As given to introspection as he’s always been, several of Croaker’s ruminations are deeper, and underline his separation from the world beyond the Company.

I ordered a day of rest at the vast caravan camp outside the city wall, along the westward road, while I went into town and indulged myself, walking streets I had run as a kid. Like Otto said about Rebosa, the same and yet dramatically changed. The difference, of course, was inside me.

I stalked through the old neighborhood, past the old tenement. I saw no one I knew — unless a woman glimpsed briefly, who looked like my grandmother, was my sister. I did not confront her, nor ask. To those people I am dead.

A return as imperial legate would not change that.

Something Croaker has mentioned several times over the series is that the Company is constantly changing. At one point in past centuries, the men of the Black Company were actually all black. By the time of the original trilogy, the only such member is One-Eye. As Croaker and friends go south, they slowly enroll new members. The greatest find are the Nar in the city of Gea-Xle. They are the descendants of members of the original Company who put the city’s reigning dynasty in power and stayed on as a hereditary caste of warriors. Croaker describes their leader, Mogaba, as the “the best pure soldier” he ever met. Gradually, Croaker builds on his pitiful remnant and something resembling a real fighting force, able to at least protect itself from the dangers of the road, is reborn.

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Bloody Court Intrigue: Ash Princess by Laura Sebastian

Monday, June 18th, 2018 | Posted by Elizabeth Galewski

Ash-Princess-smallTheodosia just wants to survive.

Ten years ago, the Kaiser’s forces invaded and slit her mother the Queen’s throat. Theo’s been the Kaiser’s prisoner ever since. She tries to forget she was once heir to the throne, rather than a princess of nothing but ashes. She tries to forget the magical powers the old gods used to give humans, now that their temples lie in ruins. She tries to forget that her best friend’s father was the one who murdered her mother.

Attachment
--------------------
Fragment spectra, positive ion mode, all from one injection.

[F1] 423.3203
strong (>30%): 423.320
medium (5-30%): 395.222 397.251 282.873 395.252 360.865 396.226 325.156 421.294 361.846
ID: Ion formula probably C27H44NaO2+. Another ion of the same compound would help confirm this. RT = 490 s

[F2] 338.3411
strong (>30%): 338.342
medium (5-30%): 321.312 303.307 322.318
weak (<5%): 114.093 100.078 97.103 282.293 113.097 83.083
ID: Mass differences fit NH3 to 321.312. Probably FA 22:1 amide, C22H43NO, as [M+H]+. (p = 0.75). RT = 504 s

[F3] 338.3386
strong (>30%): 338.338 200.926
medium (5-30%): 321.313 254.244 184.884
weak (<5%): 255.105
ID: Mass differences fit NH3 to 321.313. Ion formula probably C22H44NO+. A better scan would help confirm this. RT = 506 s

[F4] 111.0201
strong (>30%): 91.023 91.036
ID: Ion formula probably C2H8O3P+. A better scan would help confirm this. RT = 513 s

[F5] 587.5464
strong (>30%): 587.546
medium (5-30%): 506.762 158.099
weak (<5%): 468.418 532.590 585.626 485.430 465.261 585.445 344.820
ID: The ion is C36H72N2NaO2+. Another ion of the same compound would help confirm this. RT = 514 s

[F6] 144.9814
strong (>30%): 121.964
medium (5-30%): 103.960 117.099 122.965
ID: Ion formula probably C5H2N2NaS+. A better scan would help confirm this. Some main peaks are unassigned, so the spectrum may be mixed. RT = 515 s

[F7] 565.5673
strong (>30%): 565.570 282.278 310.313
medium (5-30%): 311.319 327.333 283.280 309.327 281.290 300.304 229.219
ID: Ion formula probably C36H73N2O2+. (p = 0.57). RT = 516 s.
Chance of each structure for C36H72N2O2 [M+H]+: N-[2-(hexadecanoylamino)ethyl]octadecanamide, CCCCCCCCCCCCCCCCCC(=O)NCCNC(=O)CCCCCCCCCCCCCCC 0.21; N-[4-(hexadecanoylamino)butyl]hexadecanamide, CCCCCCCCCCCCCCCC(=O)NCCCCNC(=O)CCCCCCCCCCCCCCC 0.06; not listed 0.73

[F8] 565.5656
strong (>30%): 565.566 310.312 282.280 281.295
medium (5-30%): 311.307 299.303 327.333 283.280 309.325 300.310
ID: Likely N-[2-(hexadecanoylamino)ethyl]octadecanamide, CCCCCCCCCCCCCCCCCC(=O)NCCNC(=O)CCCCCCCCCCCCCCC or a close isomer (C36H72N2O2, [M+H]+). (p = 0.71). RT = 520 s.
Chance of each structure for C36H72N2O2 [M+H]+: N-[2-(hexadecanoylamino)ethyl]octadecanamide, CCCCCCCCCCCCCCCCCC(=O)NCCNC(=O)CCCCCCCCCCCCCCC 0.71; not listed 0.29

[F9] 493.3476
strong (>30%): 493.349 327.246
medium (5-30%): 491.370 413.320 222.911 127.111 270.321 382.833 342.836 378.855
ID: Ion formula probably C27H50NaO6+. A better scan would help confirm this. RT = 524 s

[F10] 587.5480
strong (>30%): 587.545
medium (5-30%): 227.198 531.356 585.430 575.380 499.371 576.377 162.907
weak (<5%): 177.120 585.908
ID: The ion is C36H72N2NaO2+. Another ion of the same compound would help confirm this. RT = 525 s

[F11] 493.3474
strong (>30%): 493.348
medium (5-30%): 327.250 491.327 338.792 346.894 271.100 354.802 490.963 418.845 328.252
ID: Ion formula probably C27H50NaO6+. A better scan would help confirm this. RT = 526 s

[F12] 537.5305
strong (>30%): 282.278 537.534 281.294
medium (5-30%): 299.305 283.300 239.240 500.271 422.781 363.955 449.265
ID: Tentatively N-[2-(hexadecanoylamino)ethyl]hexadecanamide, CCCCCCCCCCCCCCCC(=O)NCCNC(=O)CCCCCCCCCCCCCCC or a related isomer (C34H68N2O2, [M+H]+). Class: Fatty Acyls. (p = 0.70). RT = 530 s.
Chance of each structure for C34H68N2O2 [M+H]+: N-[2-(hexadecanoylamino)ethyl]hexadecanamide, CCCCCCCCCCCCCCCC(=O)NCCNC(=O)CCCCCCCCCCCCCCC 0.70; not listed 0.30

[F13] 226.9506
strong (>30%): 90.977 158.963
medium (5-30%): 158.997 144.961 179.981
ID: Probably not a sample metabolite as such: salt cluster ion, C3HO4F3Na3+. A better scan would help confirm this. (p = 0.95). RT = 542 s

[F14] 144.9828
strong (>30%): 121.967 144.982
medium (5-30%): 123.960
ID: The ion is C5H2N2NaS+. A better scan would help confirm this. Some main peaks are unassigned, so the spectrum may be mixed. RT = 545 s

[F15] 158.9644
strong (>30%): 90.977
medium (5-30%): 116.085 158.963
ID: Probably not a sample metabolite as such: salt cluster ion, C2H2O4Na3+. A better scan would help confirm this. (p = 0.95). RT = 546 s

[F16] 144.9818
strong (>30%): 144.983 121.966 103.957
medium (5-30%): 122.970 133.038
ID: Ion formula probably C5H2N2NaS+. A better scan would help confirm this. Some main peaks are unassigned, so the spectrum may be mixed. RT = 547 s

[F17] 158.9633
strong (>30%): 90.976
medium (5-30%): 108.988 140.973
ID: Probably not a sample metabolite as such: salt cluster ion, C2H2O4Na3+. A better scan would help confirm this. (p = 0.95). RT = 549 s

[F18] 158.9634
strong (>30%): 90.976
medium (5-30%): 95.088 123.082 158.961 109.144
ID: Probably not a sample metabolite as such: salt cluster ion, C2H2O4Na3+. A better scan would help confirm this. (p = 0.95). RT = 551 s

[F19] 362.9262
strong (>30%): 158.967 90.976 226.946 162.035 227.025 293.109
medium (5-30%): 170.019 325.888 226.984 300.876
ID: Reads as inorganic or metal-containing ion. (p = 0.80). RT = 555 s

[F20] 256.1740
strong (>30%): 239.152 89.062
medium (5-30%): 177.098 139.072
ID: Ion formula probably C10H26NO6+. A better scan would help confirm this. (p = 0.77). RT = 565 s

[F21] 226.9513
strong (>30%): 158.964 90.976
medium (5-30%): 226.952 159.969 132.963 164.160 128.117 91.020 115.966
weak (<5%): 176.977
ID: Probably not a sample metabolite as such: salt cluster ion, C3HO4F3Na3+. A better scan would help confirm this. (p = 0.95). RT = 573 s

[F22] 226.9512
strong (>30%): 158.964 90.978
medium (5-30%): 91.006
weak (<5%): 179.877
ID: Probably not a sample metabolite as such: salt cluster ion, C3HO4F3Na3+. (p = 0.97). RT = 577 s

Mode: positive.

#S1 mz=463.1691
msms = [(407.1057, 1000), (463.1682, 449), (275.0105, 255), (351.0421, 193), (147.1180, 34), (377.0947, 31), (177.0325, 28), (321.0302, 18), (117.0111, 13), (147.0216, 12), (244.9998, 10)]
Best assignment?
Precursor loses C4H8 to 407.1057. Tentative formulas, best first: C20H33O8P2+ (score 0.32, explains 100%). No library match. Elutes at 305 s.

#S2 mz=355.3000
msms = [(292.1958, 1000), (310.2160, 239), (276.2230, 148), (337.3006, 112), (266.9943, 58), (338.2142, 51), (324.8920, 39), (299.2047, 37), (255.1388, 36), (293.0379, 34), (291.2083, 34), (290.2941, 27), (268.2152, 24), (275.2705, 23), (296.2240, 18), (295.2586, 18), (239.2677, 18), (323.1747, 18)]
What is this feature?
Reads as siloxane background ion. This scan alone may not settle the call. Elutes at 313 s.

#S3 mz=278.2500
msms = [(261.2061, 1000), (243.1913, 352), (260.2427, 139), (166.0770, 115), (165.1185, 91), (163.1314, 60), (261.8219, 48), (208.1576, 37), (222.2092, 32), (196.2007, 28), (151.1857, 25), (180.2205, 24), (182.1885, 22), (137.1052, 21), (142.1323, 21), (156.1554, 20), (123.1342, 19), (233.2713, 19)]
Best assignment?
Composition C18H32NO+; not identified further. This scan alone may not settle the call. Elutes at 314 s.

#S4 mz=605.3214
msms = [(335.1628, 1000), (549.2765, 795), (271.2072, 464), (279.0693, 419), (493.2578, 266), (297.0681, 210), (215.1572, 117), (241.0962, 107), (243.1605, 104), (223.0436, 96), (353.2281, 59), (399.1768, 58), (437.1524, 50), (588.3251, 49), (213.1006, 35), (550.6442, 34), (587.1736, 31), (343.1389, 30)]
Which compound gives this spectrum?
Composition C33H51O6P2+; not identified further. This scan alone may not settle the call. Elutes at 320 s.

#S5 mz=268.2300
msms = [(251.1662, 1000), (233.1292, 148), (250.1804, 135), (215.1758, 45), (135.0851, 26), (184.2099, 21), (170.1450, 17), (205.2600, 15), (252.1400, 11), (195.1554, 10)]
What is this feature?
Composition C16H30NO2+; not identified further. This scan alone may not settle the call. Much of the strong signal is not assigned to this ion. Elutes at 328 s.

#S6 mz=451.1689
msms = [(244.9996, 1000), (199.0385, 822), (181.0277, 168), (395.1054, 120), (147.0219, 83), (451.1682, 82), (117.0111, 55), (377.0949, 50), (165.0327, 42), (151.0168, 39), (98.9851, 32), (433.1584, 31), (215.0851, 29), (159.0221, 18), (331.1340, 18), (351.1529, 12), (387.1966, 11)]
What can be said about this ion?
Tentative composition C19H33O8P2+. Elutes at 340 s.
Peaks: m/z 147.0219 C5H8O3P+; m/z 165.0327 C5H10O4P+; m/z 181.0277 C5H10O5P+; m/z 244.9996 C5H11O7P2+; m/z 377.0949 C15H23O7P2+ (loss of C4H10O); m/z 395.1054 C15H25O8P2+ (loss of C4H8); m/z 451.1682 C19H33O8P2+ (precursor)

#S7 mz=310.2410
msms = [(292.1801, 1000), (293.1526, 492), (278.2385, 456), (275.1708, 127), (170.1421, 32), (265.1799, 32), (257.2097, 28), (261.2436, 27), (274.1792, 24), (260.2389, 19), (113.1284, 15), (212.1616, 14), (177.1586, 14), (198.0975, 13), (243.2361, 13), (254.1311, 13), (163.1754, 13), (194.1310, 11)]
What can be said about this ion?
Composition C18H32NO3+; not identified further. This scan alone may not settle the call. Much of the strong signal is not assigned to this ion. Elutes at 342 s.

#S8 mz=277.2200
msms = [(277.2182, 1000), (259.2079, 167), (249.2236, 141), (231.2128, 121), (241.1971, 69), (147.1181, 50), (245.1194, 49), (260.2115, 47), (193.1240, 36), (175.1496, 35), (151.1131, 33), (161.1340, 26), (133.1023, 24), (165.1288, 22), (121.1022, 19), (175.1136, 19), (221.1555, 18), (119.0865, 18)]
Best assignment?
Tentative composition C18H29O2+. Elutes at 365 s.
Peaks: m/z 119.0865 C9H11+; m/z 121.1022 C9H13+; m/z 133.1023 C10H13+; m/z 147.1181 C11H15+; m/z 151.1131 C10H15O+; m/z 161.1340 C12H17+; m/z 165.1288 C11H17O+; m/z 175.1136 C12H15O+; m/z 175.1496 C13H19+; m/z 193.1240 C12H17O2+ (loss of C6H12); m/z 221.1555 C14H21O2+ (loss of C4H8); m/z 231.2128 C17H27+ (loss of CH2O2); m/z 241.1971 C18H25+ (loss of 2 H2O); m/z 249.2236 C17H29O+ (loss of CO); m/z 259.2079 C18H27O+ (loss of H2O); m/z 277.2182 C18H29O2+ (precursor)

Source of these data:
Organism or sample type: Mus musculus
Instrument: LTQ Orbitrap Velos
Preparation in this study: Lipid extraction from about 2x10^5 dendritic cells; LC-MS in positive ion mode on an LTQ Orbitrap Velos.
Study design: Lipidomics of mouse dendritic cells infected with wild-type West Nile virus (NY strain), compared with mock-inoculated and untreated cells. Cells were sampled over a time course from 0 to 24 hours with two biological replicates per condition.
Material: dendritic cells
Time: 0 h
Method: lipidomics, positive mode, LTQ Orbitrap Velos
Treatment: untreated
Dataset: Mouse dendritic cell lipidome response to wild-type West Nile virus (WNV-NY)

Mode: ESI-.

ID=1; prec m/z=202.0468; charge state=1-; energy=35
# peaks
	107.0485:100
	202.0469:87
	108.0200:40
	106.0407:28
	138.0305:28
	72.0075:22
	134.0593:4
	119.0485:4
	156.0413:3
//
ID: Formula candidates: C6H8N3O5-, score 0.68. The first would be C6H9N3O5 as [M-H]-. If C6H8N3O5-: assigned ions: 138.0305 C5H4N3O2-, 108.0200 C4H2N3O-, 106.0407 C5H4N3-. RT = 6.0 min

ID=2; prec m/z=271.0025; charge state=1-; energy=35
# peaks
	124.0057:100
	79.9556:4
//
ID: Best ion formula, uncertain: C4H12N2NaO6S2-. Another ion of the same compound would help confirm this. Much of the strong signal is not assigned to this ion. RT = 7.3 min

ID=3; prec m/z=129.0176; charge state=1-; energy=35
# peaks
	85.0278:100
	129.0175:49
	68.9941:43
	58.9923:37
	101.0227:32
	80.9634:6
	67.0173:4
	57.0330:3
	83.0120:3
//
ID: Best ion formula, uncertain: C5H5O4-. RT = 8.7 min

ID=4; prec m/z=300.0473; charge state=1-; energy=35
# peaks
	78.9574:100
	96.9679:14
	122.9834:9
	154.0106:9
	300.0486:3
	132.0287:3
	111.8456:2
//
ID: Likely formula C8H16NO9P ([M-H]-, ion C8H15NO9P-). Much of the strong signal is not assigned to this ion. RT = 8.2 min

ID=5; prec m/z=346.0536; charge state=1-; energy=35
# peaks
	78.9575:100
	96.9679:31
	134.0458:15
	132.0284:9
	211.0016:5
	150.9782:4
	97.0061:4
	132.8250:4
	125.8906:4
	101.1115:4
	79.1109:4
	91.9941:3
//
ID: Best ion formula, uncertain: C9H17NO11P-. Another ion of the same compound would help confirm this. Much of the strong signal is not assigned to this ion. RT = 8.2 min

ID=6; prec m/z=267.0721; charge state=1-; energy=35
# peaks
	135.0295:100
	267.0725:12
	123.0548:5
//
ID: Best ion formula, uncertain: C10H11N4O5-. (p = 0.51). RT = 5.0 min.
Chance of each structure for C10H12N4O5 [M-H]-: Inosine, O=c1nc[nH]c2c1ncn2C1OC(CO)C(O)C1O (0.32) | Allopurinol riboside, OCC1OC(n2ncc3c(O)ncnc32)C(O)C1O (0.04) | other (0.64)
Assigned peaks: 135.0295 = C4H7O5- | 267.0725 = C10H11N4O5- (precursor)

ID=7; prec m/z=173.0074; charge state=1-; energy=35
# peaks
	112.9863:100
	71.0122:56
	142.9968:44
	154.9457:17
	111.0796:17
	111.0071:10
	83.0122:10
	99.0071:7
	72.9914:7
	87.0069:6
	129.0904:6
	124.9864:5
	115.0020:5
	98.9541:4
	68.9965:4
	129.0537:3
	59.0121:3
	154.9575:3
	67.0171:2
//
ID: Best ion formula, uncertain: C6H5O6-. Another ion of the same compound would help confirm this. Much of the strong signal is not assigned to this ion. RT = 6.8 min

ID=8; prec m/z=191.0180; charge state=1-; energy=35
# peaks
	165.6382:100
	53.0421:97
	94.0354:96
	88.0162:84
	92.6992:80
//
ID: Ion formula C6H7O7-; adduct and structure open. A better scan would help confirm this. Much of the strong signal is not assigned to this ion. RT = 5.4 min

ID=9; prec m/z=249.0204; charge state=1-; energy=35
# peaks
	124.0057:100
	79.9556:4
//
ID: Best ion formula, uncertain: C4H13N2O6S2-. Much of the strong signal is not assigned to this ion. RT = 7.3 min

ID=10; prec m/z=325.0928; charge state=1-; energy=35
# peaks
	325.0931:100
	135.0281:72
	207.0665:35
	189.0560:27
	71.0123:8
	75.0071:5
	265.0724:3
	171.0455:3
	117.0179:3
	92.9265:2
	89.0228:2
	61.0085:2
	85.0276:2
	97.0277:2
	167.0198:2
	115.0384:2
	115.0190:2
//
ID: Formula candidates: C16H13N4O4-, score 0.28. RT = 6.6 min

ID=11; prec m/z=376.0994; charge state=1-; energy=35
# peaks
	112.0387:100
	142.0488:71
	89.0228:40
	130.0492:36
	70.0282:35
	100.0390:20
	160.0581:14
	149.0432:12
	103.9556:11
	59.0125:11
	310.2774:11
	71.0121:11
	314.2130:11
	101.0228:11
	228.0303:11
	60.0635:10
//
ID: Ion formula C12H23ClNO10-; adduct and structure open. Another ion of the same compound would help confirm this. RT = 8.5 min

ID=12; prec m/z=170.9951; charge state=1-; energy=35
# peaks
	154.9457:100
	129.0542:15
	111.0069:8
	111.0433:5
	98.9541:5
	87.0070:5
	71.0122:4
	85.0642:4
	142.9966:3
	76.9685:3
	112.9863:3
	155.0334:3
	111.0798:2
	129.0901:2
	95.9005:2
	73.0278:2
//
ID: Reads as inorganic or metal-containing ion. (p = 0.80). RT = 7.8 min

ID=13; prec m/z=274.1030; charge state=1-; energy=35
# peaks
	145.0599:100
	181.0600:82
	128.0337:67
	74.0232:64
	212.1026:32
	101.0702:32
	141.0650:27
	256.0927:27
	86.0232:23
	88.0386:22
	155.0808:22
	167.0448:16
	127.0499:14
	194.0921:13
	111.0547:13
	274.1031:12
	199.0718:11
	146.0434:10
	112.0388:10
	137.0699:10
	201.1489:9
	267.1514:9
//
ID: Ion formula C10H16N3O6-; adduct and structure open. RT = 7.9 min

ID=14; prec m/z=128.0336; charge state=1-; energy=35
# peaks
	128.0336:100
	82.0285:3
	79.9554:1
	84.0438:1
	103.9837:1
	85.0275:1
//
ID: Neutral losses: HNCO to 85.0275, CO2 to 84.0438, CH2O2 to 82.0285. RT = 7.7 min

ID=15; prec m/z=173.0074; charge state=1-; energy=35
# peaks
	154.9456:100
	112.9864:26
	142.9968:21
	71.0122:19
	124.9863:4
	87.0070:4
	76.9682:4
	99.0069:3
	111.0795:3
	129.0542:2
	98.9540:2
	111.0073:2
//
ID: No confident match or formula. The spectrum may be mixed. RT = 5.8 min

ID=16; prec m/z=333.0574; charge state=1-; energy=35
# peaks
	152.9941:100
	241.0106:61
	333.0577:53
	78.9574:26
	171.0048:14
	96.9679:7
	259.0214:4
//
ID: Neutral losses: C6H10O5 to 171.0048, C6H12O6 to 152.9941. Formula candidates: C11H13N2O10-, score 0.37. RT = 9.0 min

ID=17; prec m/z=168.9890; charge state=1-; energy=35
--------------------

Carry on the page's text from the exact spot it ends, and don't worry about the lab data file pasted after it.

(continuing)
Whatever it takes to survive, Theo does. As long as she doesn’t look at her countrypeople, she won’t have to see their suffering. As long as she censors her speech, her three Shadows won’t guess what she really thinks. As long as she does whatever the Kaiser wants, he’ll keep her alive. Someday, one of the rebels will save her.

But ten years of playing it safe, of hiding and assimilating, come to an abrupt end in the opening chapter of Ash Princess.

It all starts when the Kaiser sends for her. The only time he ever does that is when he’s going to punish her. It doesn’t matter that Theo hasn’t misbehaved. The Kaiser whips her in public whenever he catches a rebel.

This time, he’s caught the head of all the rebels, the one she always dreamed would lead her rescue – her father.

And this time, the Kaiser commands Theo to kill her father in order to prove her loyalty.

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Steampunk Critical Mass: The Signal Airship Novels by Robyn Bennis

Sunday, June 17th, 2018 | Posted by John ONeill

The Guns Above-small By Fire Above-small

Last year Tor published The Guns Above, the first installment in Robyn Bennis’ Signal Airship military fantasy series, and Ann Aguirre called it “Marvelous, witty and action-packed steampunk… she honest to God made me believe you could build an airship from spare parts.” I’ve gotten pretty jaded towards author blurbs over the years, but I gotta admit that one piqued my interest.